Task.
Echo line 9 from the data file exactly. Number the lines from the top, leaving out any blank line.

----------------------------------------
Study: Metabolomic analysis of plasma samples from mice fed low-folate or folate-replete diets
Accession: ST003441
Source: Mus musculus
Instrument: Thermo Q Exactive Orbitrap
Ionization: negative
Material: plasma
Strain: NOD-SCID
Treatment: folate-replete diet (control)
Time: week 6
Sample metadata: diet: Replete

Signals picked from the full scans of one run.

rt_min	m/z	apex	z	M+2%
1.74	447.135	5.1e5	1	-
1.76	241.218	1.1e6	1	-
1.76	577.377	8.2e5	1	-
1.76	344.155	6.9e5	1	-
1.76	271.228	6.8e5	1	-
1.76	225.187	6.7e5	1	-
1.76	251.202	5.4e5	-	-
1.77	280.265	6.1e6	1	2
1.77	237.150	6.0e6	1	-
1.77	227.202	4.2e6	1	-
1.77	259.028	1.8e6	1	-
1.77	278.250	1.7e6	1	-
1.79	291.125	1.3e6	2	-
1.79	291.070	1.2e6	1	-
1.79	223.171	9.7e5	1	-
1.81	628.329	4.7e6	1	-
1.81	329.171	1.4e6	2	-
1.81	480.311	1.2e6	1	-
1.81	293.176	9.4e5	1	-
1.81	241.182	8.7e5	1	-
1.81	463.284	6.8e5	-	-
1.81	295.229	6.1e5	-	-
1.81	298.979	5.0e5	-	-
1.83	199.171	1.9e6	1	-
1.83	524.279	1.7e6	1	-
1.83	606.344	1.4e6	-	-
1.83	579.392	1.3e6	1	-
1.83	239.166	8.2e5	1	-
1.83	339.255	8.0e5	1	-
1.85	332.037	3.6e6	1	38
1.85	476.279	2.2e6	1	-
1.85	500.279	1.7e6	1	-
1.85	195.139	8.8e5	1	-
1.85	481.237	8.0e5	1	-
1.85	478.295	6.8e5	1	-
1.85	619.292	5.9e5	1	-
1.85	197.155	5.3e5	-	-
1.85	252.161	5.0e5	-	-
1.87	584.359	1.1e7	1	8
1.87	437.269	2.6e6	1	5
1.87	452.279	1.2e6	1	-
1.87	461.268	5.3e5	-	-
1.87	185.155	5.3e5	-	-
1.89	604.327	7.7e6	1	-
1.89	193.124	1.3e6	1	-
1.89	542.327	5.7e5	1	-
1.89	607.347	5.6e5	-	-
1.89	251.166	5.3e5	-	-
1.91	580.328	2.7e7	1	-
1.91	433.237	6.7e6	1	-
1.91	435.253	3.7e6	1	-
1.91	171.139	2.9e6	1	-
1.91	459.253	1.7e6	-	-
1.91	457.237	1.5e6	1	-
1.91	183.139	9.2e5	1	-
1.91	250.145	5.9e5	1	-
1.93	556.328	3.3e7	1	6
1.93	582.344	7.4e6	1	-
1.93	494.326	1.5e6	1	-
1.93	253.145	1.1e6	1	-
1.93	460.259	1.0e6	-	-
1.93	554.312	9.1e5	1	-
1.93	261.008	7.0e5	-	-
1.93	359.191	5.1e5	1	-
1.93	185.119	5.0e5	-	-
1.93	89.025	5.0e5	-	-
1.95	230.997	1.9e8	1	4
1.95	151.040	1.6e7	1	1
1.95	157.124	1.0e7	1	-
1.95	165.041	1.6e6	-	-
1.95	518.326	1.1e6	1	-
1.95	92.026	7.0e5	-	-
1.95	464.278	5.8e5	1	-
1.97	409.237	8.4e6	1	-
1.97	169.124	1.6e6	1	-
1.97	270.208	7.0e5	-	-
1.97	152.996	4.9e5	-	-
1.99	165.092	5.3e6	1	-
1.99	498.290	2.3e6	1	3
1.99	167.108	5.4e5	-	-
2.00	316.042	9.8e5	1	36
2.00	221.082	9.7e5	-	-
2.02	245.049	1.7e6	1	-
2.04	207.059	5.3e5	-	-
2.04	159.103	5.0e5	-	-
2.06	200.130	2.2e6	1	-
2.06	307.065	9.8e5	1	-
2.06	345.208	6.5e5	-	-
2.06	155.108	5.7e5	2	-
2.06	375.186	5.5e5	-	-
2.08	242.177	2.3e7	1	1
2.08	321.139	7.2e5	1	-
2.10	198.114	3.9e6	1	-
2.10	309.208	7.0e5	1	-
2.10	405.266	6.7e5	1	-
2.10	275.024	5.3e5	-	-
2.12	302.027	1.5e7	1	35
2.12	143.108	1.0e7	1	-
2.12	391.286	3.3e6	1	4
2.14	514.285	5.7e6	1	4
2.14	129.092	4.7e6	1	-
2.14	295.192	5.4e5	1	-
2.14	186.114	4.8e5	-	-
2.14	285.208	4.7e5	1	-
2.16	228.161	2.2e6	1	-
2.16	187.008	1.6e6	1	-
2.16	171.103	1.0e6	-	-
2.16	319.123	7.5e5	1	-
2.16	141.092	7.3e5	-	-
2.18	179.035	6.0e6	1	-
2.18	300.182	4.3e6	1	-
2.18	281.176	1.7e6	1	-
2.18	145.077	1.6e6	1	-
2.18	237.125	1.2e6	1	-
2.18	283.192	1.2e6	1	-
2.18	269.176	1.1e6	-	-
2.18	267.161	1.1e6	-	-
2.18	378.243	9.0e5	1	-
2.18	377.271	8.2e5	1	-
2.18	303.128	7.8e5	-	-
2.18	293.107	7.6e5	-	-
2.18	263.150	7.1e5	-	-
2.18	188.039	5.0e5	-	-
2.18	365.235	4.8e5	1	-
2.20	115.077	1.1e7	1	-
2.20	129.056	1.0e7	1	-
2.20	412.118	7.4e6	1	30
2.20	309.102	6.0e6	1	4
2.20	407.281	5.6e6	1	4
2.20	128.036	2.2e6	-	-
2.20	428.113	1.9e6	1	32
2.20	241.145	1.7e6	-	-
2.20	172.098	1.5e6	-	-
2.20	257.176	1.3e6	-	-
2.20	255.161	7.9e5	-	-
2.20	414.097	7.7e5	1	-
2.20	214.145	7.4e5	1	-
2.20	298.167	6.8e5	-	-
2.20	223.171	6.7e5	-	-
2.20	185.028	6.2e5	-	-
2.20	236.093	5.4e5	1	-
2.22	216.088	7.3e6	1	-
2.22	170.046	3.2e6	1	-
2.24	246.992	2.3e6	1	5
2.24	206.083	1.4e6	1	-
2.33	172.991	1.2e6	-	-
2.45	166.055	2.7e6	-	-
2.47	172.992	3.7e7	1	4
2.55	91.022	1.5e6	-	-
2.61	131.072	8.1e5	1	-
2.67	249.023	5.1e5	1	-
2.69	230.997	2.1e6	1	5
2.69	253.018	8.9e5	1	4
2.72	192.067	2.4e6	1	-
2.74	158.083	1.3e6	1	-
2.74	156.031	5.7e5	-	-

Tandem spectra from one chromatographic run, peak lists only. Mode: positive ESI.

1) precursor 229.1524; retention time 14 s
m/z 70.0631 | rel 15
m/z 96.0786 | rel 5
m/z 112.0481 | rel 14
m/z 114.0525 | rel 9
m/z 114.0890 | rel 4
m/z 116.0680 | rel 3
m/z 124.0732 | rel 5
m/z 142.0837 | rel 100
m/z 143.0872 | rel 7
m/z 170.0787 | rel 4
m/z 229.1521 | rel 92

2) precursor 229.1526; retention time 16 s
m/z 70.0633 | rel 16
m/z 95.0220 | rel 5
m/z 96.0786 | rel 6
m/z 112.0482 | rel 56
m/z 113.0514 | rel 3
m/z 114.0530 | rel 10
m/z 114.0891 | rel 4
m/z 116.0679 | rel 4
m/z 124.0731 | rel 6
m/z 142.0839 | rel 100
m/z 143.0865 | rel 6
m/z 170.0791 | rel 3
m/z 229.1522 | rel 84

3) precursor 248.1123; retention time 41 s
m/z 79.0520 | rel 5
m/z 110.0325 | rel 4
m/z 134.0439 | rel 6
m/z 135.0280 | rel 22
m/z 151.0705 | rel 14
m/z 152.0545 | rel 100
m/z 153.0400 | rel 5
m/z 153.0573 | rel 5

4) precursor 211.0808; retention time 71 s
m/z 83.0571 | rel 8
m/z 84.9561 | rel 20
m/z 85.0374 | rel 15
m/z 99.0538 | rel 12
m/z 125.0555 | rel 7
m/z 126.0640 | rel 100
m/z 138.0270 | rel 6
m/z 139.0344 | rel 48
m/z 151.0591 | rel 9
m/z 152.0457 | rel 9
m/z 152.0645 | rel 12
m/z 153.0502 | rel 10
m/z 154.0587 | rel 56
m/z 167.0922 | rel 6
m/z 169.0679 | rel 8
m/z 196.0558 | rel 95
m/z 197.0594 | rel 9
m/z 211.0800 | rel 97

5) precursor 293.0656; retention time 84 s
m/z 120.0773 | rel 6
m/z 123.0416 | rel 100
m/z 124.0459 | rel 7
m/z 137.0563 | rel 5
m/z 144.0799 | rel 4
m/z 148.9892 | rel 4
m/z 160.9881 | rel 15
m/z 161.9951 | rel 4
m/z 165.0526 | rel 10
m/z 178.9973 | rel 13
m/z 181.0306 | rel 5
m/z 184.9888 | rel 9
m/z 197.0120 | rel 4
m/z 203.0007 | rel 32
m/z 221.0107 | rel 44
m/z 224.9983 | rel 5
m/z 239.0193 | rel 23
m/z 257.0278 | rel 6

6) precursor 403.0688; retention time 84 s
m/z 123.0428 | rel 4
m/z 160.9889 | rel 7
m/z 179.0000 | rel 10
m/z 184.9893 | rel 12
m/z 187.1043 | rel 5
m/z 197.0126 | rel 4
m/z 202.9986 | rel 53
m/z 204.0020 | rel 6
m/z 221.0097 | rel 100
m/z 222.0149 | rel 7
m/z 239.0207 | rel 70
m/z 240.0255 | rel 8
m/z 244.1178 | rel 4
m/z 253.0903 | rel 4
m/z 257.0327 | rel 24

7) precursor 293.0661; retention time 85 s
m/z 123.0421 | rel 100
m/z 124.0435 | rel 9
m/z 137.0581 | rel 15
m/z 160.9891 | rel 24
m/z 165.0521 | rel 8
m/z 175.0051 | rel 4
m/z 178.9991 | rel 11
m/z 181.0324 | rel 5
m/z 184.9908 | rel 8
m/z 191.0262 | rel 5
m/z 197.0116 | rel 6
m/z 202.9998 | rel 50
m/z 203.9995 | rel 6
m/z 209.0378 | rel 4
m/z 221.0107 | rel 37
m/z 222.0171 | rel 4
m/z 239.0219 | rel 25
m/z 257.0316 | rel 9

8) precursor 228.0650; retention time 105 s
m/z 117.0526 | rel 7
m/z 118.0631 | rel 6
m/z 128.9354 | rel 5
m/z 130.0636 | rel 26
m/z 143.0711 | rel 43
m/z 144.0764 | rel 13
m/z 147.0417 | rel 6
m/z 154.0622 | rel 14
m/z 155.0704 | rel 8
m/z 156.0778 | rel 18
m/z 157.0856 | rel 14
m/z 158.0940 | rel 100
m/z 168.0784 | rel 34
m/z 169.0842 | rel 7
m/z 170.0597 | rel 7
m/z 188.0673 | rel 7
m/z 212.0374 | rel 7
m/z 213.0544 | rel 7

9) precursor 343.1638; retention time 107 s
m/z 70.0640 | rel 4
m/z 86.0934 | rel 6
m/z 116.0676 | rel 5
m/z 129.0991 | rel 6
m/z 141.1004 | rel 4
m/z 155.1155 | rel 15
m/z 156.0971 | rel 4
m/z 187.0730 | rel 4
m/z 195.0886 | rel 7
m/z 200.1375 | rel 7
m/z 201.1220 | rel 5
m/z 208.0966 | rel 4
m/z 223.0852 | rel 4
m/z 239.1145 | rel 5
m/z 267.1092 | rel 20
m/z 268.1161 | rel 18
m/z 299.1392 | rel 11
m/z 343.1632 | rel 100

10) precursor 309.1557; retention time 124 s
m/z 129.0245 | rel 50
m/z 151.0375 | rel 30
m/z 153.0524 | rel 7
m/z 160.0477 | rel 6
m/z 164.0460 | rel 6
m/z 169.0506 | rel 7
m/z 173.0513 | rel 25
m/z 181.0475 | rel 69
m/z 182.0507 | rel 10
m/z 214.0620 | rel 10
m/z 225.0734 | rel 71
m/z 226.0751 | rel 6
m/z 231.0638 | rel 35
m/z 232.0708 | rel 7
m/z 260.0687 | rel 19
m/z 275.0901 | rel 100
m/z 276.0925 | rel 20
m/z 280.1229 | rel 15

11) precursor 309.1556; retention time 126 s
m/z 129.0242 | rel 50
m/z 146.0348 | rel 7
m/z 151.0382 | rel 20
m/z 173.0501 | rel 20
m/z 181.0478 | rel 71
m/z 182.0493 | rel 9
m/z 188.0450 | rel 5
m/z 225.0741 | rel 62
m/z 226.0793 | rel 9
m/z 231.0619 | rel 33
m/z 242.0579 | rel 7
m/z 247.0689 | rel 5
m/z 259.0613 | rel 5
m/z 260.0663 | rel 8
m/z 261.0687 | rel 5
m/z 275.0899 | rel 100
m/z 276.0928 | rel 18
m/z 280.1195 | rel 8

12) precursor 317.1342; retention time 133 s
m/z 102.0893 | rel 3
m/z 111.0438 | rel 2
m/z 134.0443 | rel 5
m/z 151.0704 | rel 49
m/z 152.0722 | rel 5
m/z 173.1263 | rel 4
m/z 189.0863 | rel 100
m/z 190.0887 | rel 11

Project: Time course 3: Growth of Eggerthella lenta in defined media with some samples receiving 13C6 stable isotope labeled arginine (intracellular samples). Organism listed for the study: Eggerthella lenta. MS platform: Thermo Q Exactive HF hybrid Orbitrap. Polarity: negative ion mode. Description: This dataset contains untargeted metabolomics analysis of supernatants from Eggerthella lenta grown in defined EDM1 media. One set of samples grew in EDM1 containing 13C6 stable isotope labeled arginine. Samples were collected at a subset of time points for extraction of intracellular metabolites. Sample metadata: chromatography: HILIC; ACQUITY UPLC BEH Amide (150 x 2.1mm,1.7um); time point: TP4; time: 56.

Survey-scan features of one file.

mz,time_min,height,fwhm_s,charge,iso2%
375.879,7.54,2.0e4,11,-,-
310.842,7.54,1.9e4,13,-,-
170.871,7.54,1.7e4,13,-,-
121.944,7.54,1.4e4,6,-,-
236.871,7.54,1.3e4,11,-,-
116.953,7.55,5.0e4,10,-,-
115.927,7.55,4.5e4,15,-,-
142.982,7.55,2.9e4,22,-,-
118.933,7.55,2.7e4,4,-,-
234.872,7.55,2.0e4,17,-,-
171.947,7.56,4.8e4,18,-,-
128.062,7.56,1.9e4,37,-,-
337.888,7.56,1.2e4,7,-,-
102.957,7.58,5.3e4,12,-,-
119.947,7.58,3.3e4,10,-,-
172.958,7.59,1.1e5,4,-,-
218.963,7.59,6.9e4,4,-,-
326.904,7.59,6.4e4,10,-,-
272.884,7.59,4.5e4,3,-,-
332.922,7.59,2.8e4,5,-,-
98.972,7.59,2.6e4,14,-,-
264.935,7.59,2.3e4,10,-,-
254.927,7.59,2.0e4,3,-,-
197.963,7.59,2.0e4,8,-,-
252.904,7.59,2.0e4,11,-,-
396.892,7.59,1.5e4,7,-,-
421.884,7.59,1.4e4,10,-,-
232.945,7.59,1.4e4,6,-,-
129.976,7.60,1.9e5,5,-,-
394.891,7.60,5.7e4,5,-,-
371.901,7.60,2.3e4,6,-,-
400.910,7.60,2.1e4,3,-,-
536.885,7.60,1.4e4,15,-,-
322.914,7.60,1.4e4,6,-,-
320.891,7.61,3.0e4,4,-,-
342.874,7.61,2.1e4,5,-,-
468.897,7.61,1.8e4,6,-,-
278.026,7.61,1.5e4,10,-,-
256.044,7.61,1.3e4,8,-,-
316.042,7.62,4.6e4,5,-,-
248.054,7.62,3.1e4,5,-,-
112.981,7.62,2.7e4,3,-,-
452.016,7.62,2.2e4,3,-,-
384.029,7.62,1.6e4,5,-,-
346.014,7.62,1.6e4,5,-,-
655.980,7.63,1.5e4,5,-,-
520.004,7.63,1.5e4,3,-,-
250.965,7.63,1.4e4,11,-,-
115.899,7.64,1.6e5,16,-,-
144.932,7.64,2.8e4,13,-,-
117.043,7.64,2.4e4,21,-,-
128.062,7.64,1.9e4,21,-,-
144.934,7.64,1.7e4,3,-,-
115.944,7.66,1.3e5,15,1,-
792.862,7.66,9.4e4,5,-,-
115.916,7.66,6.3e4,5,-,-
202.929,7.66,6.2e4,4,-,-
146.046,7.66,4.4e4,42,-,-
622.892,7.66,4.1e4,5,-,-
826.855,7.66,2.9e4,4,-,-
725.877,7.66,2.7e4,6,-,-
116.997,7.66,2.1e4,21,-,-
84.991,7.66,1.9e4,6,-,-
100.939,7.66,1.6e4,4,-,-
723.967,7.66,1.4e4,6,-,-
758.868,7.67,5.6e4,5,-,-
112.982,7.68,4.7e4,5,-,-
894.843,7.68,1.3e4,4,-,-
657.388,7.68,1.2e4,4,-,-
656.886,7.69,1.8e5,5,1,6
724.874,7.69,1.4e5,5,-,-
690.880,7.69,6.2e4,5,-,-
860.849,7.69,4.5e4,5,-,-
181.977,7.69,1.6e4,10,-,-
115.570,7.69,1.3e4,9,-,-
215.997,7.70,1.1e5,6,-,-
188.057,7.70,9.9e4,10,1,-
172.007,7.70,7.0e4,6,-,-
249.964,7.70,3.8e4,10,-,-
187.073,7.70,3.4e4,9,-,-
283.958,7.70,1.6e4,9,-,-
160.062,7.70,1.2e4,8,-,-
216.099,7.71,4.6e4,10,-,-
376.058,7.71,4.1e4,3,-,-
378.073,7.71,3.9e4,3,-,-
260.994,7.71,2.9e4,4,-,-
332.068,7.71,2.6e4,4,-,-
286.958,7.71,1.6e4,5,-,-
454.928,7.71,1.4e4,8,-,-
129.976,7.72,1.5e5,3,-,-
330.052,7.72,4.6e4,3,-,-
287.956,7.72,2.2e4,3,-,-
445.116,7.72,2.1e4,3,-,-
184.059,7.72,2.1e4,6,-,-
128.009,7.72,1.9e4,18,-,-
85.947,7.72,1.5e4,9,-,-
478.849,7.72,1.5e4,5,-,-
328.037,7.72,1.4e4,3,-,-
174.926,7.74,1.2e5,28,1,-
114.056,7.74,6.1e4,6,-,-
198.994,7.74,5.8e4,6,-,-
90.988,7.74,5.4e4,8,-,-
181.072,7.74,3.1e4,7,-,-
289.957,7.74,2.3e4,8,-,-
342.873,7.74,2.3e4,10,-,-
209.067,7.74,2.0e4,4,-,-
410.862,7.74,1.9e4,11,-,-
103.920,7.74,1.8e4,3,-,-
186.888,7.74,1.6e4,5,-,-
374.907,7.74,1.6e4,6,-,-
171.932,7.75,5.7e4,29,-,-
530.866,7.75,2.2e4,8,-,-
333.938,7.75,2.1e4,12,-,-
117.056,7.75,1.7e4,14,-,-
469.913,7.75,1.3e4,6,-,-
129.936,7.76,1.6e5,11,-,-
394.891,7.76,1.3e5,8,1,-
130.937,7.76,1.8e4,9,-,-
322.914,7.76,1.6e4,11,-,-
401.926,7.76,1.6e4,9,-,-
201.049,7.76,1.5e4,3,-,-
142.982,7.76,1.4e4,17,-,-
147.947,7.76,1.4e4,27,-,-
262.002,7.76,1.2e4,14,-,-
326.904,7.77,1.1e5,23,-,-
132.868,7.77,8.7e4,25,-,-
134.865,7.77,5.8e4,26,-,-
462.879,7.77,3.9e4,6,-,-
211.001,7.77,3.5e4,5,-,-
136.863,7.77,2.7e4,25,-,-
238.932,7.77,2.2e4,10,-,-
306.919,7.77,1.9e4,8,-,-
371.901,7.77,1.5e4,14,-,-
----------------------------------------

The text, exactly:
Time: week 6